How to Talk to Elderly Parents about Driving

According to a Carnegie Mellon University study, the fatality rate for drivers 85 and over is four times higher than it is for teenagers, who are usually pegged as our most reckless drivers. In most of those cases in this motor vehicle accident study, the elderly driver told police that he or she confused the gas and the brake pedals. All of these drivers had passed the written and visual tests, but this does not seem to be enough. Current research suggests that it is complex processing skills, not actual sight or hearing difficulties, that are the root cause of dangerous driving.
Another study, done by Pfizer, in conjunction with Generations United, suggests that finances are not the hardest thing to discuss with aging parents. Their study was aimed at sparking a candid conversation about aging. Reporting on it, Pfizer relates that “Respondents said the hardest conversation to have with elderly parents is telling them to stop driving and hand over their car keys – more difficult (39%) than talking to parents about their final wishes or wills (both 24%).”

How should you approach the difficult discussion with elderly parents about their not-so-clean driving record?

Have a family meeting about the subject of driving.  
This should be done with advance planning by all concerned. Respect and tact are essential.  If you are worried and others in the family will back you up, it may be enough to convince your aging parent to give up the keys.  Be politely insistent. The safety of every person on the road and every pedestrian in your parent’s path is at stake.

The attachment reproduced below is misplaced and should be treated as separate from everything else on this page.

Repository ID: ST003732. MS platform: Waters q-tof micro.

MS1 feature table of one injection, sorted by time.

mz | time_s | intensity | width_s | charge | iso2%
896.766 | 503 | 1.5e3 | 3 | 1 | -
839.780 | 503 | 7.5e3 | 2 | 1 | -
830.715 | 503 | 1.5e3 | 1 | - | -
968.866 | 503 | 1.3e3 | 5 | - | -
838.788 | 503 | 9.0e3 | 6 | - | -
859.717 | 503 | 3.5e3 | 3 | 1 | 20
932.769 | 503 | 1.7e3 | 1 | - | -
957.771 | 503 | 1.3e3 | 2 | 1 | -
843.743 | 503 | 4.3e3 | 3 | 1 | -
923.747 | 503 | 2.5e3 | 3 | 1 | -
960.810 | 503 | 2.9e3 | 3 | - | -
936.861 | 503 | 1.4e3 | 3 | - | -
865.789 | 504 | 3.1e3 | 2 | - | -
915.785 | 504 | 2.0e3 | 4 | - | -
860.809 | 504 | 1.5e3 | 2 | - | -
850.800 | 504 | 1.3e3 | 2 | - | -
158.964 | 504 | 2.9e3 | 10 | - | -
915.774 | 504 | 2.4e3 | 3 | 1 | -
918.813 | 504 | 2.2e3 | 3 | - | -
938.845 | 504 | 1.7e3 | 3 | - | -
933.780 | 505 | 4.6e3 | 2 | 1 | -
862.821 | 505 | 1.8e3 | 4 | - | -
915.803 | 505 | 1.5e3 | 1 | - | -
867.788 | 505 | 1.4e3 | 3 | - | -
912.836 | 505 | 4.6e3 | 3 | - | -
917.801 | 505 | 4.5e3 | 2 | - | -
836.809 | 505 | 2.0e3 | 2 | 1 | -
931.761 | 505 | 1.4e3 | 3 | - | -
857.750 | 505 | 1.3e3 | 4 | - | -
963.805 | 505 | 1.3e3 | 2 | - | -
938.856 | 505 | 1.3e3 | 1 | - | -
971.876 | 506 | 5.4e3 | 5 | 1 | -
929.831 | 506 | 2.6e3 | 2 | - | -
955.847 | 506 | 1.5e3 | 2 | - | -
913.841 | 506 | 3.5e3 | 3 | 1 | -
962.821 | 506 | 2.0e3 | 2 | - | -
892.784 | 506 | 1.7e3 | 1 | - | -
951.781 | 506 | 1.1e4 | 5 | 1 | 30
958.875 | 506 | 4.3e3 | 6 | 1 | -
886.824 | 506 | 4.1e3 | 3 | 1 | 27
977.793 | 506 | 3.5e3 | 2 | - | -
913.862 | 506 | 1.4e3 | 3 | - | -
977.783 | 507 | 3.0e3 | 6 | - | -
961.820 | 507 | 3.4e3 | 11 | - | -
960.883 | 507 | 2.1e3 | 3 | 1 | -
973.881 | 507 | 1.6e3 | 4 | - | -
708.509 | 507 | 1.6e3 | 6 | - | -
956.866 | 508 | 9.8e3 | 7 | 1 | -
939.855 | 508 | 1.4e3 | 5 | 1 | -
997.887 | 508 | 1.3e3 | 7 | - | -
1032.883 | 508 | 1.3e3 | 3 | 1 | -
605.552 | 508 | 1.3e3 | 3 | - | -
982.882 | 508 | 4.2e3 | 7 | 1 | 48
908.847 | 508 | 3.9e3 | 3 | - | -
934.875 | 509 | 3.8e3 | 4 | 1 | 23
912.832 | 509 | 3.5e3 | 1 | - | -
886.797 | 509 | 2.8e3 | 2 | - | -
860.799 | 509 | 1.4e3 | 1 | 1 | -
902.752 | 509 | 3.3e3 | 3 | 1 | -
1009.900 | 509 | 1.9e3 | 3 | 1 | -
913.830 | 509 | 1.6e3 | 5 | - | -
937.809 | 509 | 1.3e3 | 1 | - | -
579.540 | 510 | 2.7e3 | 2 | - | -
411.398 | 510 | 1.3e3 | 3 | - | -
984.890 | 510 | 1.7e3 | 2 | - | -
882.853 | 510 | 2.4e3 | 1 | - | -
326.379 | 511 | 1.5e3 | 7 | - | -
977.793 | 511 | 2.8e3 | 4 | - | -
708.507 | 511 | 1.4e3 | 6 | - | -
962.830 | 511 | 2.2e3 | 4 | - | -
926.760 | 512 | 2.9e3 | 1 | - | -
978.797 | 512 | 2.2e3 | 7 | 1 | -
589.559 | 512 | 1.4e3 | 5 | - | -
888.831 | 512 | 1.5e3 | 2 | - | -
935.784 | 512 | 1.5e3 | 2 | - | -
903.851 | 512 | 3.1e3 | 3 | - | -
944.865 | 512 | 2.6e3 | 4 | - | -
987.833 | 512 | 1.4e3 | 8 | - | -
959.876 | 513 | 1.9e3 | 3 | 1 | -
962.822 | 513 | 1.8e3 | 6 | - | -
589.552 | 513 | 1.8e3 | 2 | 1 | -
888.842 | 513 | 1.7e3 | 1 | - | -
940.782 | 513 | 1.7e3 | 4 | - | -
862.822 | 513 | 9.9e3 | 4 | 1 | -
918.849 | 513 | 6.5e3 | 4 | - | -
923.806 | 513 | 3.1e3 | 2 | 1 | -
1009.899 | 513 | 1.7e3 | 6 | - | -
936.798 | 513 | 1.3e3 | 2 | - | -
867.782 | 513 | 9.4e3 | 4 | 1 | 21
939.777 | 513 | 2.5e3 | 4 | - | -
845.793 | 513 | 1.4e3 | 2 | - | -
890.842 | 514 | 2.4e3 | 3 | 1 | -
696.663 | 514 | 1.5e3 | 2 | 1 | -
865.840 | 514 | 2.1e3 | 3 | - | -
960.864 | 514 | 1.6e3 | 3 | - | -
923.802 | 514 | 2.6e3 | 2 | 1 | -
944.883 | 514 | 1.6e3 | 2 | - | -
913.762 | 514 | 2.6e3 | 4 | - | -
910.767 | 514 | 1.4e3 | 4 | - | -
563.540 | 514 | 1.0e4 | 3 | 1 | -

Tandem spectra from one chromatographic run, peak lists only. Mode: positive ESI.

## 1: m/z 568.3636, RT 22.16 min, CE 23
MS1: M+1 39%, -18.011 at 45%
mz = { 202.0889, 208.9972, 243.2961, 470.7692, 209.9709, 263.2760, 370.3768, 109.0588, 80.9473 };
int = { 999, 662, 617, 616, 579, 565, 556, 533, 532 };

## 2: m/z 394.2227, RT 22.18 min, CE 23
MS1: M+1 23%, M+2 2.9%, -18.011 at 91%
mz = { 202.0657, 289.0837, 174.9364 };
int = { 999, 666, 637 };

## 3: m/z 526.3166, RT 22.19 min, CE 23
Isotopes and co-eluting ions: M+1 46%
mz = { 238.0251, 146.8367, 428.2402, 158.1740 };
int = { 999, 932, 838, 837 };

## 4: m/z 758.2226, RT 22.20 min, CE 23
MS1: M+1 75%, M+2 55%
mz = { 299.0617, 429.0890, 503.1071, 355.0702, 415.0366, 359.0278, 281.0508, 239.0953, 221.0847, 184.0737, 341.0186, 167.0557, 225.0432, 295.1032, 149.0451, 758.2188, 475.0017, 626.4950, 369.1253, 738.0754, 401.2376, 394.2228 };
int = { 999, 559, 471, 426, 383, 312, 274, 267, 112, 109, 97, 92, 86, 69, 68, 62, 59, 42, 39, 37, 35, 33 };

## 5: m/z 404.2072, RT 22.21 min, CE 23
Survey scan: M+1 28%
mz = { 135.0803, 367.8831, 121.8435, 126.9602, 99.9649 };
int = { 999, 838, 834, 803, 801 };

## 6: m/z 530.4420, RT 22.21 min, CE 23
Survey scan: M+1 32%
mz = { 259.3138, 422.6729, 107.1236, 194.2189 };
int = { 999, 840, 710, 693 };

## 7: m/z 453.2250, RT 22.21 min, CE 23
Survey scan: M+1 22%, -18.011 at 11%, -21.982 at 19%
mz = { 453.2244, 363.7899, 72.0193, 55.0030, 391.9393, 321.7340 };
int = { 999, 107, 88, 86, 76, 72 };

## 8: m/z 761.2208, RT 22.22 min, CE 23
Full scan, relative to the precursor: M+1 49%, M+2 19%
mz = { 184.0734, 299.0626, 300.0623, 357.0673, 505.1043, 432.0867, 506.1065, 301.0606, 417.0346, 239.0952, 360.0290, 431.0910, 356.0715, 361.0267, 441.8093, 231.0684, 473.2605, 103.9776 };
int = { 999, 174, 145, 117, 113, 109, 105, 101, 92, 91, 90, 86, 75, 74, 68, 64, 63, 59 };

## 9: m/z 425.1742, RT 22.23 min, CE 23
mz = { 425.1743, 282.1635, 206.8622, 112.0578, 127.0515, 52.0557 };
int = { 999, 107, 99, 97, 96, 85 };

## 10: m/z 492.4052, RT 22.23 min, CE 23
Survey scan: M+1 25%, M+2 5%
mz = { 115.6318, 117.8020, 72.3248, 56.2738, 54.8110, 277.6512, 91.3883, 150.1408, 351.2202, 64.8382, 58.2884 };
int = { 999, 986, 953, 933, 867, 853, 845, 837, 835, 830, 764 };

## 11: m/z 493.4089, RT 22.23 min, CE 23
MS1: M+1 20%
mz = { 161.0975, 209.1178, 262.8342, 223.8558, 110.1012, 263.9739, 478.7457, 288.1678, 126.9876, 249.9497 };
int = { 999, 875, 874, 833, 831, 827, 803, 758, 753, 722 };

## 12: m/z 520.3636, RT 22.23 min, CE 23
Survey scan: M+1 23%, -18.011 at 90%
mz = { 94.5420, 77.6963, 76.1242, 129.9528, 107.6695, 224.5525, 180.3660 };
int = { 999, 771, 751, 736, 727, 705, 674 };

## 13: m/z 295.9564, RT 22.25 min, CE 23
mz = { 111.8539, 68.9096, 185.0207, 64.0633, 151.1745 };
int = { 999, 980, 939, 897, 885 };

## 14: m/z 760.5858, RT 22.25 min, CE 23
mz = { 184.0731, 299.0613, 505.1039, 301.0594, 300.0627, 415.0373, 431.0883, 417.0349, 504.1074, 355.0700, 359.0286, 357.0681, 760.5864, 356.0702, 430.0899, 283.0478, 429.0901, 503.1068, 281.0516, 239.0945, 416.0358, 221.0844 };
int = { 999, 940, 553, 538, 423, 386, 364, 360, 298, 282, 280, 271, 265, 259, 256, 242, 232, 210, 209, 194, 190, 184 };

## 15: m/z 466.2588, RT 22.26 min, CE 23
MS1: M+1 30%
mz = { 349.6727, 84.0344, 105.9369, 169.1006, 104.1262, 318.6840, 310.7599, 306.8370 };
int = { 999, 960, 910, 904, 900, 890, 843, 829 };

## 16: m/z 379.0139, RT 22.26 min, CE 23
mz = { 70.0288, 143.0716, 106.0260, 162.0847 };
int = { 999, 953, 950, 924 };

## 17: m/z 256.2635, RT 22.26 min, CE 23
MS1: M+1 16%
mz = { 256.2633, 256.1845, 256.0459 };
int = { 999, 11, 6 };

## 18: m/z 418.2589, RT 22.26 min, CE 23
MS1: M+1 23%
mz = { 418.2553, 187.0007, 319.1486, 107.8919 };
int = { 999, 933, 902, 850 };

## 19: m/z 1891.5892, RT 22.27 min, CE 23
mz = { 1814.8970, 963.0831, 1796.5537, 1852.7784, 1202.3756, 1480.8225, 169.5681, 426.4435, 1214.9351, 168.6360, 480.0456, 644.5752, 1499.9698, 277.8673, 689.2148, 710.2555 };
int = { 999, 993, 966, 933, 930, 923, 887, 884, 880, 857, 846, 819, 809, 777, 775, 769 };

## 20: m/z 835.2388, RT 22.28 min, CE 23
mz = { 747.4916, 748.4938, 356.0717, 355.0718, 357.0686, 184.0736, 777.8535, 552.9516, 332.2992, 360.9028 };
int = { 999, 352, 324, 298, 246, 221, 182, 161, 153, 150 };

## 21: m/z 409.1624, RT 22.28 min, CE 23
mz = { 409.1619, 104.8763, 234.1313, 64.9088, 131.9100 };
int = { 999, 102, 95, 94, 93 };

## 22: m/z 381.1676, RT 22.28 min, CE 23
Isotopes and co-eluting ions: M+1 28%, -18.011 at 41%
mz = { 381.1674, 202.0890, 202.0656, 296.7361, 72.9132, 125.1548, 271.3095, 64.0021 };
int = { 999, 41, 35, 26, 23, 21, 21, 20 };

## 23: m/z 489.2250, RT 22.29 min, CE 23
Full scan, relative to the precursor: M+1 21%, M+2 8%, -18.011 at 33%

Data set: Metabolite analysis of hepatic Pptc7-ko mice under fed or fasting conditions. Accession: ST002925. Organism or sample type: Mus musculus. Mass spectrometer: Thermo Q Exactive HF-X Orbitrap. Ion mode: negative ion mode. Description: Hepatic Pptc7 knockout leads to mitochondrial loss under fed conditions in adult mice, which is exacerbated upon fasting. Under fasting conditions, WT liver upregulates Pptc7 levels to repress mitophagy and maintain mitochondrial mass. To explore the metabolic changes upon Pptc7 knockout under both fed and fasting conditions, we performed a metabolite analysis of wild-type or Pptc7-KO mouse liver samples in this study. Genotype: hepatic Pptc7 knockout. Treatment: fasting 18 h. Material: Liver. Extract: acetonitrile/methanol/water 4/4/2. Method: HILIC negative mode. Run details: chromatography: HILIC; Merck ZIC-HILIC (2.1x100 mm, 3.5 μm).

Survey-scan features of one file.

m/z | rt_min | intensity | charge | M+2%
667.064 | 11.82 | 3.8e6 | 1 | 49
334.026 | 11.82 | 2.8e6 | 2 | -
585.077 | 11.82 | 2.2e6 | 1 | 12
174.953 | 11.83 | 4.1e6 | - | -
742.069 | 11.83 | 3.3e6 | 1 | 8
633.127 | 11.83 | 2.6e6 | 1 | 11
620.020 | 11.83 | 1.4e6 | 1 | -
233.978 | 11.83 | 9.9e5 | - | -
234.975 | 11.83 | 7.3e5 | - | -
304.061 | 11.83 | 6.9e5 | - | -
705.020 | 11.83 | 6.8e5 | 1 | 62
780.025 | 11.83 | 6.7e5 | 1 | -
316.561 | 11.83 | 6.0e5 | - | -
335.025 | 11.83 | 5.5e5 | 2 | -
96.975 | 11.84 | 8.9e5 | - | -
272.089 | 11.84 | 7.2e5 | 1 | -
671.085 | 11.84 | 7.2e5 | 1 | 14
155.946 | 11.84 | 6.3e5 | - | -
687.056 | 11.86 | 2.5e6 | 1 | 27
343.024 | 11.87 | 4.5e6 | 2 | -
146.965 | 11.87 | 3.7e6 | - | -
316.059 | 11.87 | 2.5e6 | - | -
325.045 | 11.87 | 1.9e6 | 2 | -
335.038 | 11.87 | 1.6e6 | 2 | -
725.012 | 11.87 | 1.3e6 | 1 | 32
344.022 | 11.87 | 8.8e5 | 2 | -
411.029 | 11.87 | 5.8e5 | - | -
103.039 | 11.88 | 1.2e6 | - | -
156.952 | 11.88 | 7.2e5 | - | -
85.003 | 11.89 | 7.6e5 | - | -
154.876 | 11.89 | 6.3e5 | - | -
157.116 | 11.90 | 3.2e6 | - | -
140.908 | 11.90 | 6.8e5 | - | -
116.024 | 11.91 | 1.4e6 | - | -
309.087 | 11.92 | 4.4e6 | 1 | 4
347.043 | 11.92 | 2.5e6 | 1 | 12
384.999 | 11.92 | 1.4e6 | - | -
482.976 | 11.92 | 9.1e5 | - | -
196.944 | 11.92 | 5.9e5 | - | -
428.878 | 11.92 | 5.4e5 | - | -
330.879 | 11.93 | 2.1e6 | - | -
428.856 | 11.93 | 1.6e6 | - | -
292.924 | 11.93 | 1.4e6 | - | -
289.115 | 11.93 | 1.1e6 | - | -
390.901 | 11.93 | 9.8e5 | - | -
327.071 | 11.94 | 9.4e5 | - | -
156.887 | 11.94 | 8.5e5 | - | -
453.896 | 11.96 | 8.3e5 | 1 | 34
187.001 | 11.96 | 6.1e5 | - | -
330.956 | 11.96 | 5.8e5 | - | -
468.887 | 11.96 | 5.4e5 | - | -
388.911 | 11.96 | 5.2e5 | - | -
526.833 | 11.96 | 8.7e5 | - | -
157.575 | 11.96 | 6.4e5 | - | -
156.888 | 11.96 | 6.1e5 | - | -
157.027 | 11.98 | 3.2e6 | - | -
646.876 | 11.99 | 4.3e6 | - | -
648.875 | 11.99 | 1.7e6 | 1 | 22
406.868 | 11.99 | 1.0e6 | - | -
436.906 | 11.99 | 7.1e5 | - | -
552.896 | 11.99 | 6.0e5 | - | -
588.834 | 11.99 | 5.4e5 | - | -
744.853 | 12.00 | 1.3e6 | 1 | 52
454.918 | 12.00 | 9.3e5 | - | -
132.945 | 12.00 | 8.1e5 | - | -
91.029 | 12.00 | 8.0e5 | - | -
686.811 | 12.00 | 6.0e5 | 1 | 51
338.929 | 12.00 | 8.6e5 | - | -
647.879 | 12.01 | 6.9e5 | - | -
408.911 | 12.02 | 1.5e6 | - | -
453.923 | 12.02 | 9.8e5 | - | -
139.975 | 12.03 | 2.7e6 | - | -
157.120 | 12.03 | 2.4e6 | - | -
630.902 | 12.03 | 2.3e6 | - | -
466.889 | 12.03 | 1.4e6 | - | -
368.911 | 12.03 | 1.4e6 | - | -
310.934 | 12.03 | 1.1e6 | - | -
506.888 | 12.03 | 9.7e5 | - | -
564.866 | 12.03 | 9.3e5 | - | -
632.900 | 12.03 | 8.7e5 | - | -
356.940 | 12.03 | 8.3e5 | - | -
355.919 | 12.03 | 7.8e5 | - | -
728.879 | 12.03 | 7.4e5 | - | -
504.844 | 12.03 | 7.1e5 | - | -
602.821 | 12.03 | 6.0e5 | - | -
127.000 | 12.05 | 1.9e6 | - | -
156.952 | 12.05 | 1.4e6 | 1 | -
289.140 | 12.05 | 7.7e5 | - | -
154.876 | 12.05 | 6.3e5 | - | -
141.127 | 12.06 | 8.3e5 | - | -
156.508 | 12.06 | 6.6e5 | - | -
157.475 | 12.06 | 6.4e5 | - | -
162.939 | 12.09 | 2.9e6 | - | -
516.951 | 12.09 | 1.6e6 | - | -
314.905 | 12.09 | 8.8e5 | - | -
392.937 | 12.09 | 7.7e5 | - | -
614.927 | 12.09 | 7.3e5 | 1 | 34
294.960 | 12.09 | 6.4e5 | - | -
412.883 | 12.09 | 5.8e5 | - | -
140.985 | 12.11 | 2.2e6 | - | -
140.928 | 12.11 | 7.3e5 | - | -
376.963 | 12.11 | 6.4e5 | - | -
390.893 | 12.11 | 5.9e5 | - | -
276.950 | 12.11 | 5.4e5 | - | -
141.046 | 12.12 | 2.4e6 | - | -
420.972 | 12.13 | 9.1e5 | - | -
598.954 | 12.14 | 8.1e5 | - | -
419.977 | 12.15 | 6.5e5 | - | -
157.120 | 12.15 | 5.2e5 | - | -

Most adult children do not realize that memory loss in an aging parent and driving problems are linked.  One may lose track of the task of driving in the same way she loses track of the conversation. Driving is a very complex task, requiring attentiveness to numerous stimuli at once.  There is a lot at risk with any parent who has memory loss and is still behind the wheel.

Further Actions to Take if Concerned about an Older Family Member's Driving.

1. Write and sign a letter to Driver and Vehicle Services (DVS) outlining specific concerns.
2. Law enforcement officers also can send a request for review to DVS if they identify a driver who they believe should either re-test or be checked by a doctor.
3. Talk to a family member's physician to see if the doctor has noticed the same problems.  If so, ask the doctor to submit a request for a written/road test to DVS.  If the physician sees the person is not physically qualified to drive, the doctor can notify the department to that effect and DVS can cancel the driver’s privileges.  
4. DVS can allow the person to keep driving with increased limitations such as roadway speed, daylight only, certain times of the day or within a set limit of miles from his or her home. They can also require follow-up doctors exams. 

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